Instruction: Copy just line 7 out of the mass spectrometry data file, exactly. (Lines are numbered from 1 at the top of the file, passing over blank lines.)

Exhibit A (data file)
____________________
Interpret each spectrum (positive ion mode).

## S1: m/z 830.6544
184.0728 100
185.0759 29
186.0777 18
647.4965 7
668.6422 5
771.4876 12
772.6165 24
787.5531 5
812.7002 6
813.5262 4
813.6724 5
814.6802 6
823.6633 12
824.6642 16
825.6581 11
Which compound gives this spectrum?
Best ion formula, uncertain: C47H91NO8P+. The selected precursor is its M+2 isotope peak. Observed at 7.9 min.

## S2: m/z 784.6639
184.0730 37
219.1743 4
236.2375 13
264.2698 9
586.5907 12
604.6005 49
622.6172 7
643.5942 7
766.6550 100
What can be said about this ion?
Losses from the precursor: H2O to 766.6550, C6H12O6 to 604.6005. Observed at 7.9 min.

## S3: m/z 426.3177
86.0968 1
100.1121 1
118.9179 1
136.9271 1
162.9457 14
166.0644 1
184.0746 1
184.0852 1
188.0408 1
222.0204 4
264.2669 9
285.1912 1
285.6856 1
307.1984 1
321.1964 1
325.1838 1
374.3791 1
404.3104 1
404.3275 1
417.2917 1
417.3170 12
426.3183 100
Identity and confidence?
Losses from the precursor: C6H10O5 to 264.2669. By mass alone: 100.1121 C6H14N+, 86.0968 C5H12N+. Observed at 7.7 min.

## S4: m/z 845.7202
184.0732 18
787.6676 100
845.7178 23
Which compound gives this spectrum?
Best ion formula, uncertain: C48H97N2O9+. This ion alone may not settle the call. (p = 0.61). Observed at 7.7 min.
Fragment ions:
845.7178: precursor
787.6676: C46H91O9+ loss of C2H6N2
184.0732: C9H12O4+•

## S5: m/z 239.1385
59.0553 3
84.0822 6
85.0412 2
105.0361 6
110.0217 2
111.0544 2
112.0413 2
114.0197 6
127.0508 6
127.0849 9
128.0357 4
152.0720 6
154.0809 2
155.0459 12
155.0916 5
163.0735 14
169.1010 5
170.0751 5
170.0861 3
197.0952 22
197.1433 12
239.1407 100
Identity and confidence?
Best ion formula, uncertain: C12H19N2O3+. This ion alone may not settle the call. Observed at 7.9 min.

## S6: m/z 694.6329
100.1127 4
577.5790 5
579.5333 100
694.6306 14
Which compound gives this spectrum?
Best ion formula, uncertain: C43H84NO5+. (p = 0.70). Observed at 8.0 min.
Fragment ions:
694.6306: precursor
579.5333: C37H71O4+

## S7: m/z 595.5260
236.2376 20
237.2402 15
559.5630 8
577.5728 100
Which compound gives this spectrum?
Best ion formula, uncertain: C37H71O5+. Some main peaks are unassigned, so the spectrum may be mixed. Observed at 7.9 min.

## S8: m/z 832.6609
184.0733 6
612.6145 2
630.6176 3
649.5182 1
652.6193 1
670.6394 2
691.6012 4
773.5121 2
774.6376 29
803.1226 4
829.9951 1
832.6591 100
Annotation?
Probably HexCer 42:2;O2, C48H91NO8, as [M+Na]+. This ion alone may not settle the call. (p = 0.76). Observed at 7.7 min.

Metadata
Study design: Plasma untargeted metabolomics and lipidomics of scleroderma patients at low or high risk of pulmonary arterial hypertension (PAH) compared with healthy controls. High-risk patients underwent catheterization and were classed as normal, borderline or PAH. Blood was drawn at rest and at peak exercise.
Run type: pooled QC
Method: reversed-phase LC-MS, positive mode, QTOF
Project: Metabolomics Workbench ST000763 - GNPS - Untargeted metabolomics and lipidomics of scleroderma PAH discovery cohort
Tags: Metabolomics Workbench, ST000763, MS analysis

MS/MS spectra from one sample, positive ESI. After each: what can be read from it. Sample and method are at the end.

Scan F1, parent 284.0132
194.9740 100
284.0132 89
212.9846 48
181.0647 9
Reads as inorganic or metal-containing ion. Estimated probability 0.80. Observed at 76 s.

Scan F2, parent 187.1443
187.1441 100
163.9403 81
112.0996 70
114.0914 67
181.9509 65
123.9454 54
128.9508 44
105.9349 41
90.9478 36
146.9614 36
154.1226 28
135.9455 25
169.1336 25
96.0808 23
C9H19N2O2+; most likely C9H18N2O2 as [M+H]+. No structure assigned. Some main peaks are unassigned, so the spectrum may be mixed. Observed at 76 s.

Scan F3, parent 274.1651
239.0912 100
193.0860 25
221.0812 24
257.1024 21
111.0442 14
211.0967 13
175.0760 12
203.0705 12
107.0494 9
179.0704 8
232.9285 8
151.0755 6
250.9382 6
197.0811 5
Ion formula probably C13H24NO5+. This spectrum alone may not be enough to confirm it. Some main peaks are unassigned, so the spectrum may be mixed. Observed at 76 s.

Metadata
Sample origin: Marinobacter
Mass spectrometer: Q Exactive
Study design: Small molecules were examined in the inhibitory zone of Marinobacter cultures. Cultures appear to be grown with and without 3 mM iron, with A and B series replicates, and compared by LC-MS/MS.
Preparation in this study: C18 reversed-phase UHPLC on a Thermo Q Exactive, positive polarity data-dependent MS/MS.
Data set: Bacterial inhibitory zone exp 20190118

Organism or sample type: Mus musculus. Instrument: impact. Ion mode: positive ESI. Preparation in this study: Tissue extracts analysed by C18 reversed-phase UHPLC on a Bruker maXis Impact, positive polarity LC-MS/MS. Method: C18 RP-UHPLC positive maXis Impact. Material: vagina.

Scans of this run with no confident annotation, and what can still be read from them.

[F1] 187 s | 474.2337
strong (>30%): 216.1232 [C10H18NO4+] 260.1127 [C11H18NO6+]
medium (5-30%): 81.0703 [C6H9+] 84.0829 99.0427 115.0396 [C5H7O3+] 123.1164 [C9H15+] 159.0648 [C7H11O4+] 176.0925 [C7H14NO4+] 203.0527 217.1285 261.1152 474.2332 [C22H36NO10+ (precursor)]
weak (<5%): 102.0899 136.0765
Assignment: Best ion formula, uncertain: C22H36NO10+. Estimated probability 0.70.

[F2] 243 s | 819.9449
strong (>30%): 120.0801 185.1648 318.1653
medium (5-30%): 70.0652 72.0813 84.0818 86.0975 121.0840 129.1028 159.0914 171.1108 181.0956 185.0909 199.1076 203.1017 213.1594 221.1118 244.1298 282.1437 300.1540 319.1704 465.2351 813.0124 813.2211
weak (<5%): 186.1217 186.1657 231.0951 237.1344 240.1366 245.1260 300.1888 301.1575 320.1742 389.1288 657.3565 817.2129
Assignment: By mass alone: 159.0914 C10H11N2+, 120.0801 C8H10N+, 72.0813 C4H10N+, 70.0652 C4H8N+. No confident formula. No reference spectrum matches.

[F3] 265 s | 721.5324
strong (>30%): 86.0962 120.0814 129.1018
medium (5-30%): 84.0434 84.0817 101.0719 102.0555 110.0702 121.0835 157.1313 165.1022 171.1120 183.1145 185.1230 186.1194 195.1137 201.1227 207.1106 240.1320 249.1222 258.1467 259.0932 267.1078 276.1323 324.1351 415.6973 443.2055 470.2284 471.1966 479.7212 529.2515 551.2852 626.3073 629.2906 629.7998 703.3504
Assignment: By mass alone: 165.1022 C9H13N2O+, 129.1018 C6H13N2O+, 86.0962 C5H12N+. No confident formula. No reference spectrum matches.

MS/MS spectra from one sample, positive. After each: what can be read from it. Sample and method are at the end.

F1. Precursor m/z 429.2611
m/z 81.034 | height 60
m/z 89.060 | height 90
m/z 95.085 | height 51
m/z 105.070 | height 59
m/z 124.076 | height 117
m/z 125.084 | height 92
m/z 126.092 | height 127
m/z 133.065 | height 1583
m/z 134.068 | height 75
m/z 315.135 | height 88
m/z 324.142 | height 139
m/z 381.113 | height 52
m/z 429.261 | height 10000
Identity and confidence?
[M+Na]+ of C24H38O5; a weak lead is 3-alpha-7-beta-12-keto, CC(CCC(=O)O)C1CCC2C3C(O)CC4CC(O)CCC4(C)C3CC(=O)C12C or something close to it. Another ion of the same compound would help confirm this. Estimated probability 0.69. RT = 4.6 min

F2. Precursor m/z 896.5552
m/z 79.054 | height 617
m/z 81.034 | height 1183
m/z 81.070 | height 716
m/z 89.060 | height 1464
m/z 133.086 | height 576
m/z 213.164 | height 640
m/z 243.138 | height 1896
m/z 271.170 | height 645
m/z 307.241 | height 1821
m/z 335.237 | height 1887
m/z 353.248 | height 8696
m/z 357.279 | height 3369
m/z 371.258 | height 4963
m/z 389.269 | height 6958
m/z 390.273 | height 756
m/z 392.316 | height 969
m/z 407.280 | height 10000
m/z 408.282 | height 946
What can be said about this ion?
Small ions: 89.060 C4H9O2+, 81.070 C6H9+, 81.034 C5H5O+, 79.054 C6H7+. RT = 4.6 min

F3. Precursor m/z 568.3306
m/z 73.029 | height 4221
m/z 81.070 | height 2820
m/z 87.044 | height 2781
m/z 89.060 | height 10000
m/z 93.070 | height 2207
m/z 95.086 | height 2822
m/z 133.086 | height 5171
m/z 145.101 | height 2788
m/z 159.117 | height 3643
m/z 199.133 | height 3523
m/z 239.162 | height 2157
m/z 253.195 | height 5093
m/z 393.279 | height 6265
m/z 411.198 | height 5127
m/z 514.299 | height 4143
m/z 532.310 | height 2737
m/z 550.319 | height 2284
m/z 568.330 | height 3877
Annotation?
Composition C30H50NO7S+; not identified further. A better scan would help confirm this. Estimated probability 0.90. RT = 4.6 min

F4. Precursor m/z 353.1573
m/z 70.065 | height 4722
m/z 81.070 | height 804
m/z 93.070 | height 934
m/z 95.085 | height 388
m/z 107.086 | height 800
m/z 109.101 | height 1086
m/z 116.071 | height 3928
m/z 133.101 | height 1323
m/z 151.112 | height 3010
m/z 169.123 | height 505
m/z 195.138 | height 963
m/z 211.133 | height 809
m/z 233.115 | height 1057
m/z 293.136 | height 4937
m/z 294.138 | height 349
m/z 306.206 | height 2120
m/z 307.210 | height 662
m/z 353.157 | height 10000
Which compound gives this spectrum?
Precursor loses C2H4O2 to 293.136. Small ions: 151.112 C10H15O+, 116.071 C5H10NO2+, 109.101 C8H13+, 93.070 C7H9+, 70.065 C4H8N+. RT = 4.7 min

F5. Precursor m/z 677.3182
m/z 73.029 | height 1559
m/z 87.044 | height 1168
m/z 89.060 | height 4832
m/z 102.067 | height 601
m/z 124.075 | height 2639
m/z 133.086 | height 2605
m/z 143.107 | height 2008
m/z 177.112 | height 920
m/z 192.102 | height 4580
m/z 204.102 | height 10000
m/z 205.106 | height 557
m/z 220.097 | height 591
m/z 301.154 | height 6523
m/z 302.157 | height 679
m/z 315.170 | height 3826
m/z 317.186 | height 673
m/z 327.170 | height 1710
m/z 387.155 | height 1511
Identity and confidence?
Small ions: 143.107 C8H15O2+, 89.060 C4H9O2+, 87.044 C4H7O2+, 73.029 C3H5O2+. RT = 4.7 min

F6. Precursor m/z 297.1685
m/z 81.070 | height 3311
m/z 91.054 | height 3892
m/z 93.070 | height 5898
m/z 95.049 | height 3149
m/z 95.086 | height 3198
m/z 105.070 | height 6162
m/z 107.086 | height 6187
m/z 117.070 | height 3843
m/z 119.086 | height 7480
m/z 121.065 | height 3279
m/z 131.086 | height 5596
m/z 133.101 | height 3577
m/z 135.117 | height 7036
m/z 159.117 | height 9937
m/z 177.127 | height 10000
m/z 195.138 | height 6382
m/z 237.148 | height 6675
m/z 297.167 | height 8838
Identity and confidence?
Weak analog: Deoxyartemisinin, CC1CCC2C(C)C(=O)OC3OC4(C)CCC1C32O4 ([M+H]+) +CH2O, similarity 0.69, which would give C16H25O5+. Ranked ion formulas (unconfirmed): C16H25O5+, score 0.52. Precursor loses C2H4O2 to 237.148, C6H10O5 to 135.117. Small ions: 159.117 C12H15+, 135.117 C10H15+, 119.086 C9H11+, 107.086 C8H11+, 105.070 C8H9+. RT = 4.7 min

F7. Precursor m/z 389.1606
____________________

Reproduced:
668.6422 5